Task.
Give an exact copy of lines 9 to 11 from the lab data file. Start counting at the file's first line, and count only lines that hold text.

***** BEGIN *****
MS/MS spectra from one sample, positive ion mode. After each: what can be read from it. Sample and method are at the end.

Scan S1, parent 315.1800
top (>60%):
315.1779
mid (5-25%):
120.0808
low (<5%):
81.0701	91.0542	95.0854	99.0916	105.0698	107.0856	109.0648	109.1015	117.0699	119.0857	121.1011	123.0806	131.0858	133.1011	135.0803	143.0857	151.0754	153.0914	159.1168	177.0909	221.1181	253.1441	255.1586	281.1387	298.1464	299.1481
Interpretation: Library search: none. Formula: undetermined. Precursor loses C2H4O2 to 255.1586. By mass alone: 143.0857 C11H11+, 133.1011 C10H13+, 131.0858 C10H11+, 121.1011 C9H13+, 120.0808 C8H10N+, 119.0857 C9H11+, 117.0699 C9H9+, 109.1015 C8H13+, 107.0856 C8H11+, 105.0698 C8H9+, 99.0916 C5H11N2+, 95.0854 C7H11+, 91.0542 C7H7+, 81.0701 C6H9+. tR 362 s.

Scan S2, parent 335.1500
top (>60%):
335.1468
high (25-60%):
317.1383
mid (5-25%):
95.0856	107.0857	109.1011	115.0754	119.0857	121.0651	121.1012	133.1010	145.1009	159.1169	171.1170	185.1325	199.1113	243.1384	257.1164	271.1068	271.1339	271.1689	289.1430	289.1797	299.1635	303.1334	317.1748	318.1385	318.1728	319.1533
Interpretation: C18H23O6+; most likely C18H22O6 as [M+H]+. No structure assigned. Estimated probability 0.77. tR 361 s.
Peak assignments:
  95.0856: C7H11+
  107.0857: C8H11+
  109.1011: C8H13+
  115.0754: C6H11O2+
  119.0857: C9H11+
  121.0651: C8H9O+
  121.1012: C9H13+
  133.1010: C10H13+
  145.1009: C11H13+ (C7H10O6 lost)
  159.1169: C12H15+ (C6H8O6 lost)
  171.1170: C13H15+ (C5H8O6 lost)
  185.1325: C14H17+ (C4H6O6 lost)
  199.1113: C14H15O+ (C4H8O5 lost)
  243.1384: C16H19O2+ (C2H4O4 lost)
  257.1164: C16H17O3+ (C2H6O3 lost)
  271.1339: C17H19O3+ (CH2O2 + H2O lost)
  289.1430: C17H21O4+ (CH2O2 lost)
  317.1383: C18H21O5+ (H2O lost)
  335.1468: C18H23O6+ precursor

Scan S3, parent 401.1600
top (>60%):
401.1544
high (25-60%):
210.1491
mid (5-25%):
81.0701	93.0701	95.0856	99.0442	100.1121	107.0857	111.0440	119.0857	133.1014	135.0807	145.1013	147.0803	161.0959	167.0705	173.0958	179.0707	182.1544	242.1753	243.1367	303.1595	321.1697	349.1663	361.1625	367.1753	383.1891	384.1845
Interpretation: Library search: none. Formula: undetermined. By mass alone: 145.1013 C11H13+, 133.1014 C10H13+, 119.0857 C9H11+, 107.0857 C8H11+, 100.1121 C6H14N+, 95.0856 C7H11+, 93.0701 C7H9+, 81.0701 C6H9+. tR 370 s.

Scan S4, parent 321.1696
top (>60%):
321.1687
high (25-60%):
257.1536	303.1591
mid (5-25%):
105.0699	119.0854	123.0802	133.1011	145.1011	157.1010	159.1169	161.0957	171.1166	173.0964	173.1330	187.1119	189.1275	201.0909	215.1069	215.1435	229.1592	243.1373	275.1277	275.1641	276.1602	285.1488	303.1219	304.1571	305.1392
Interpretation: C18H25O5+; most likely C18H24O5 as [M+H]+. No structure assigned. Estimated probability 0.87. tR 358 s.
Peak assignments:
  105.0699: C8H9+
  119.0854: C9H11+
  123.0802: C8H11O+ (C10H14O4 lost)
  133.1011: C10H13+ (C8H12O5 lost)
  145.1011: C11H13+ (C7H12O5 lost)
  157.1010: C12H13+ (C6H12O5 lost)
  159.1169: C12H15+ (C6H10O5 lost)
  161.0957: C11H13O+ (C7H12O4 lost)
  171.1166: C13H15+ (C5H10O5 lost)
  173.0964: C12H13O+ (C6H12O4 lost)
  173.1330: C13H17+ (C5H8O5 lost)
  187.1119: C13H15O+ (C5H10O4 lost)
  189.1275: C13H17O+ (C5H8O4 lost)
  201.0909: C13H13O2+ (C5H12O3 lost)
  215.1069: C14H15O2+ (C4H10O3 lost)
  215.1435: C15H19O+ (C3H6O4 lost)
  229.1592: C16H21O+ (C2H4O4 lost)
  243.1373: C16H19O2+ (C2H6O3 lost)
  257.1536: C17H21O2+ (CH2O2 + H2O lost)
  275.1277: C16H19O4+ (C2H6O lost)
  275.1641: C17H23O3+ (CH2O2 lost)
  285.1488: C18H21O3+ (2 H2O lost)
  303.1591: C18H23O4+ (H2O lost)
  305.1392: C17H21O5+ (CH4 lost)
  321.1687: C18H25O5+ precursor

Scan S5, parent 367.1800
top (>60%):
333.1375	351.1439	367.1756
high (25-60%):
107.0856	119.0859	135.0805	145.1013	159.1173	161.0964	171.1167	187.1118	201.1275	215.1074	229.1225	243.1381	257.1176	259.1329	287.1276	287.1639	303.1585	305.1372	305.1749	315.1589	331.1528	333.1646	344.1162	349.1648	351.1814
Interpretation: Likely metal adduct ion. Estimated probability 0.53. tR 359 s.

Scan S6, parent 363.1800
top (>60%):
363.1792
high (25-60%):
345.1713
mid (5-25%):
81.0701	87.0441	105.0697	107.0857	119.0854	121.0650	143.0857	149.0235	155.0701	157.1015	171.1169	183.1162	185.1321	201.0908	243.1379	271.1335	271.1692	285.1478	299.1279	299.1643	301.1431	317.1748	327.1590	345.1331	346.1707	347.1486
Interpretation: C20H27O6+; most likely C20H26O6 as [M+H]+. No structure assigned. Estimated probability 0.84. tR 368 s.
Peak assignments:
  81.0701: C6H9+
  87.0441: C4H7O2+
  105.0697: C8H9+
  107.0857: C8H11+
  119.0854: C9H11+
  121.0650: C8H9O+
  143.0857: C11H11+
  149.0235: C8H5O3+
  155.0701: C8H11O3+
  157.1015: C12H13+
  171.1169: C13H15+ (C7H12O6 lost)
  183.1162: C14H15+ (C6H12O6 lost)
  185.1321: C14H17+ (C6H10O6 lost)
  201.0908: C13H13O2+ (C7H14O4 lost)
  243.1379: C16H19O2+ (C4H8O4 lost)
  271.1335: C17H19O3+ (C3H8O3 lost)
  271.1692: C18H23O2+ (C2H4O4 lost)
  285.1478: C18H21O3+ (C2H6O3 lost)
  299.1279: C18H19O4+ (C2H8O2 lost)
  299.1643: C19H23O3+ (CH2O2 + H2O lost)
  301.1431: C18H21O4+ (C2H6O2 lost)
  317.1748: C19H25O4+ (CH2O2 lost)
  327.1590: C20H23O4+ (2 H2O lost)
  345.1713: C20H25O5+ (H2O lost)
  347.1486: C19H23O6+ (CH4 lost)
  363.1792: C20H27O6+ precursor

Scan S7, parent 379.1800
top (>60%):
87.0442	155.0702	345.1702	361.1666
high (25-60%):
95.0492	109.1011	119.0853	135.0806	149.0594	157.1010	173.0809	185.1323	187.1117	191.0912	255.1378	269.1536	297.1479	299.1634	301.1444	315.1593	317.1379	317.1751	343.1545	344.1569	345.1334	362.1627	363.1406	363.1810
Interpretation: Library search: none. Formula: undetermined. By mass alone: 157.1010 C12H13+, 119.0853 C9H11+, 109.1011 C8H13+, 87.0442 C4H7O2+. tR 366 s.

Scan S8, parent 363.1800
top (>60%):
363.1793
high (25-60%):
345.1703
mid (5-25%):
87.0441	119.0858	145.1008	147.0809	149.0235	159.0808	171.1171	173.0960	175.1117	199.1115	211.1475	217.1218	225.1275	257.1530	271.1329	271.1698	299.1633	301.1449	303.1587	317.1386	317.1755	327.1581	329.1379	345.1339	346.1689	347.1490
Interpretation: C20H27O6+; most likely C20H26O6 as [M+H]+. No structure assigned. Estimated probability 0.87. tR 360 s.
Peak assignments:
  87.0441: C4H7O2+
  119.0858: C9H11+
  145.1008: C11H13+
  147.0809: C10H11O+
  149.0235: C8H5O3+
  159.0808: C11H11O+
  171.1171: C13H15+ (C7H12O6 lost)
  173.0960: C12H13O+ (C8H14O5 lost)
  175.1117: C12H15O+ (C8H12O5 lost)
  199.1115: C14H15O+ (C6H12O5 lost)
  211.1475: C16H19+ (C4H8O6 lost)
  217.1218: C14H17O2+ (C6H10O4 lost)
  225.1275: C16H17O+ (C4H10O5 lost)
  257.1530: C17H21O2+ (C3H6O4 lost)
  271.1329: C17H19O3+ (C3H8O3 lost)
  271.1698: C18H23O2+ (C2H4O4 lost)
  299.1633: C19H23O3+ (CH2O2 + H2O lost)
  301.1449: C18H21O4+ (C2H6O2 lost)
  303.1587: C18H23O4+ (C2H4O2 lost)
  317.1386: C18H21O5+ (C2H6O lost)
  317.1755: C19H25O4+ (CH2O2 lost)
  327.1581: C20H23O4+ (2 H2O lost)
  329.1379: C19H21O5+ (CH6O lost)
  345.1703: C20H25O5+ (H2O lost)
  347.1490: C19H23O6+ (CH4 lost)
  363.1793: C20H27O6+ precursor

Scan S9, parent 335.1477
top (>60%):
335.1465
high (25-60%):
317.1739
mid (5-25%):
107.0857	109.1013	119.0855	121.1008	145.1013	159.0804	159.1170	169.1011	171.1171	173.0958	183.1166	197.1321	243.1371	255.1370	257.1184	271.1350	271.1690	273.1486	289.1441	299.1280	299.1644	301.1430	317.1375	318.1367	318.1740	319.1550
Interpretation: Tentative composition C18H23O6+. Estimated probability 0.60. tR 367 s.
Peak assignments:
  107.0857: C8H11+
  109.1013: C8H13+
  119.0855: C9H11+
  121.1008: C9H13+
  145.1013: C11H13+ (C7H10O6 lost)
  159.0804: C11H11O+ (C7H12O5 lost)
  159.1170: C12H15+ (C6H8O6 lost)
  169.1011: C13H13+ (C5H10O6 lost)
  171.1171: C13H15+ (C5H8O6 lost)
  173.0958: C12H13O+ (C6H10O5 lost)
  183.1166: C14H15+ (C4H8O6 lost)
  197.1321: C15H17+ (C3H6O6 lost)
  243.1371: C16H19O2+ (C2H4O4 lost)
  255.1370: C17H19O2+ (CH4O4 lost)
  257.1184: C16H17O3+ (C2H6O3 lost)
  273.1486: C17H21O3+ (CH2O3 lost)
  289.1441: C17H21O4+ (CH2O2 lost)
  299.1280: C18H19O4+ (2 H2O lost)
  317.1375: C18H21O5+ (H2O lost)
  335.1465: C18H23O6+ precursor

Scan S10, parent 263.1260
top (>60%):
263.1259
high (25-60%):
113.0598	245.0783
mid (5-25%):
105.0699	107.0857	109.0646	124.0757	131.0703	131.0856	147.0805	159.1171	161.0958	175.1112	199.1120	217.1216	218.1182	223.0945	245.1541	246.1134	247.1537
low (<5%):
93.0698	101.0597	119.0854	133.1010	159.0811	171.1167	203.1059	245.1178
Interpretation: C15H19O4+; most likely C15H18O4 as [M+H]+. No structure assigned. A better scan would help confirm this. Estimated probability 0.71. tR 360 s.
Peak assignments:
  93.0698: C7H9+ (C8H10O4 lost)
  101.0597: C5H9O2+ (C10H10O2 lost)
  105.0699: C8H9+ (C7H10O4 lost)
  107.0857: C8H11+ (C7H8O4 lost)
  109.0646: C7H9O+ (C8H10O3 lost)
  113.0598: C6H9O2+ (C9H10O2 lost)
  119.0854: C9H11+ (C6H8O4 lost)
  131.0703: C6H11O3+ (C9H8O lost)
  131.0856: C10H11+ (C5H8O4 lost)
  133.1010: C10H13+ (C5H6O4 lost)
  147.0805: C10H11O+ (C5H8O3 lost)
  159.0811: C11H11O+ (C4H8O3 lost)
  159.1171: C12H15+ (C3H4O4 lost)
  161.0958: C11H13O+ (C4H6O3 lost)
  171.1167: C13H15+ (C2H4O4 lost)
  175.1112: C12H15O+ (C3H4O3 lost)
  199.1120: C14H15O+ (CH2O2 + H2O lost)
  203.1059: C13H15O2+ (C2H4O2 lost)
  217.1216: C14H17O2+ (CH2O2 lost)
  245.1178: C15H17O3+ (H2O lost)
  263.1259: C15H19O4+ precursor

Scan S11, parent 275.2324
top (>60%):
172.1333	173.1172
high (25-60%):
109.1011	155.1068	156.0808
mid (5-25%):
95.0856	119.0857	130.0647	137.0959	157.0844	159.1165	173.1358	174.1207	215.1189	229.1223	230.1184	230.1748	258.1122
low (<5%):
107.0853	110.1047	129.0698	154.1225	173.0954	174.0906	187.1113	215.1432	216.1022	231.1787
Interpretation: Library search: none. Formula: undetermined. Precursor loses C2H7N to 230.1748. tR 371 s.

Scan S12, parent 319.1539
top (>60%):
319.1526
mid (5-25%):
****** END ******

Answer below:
Interpretation: Library search: none. Formula: undetermined. Precursor loses C2H4O2 to 255.1586. By mass alone: 143.0857 C11H11+, 133.1011 C10H13+, 131.0858 C10H11+, 121.1011 C9H13+, 120.0808 C8H10N+, 119.0857 C9H11+, 117.0699 C9H9+, 109.1015 C8H13+, 107.0856 C8H11+, 105.0698 C8H9+, 99.0916 C5H11N2+, 95.0854 C7H11+, 91.0542 C7H7+, 81.0701 C6H9+. tR 362 s.

Scan S2, parent 335.1500
top (>60%):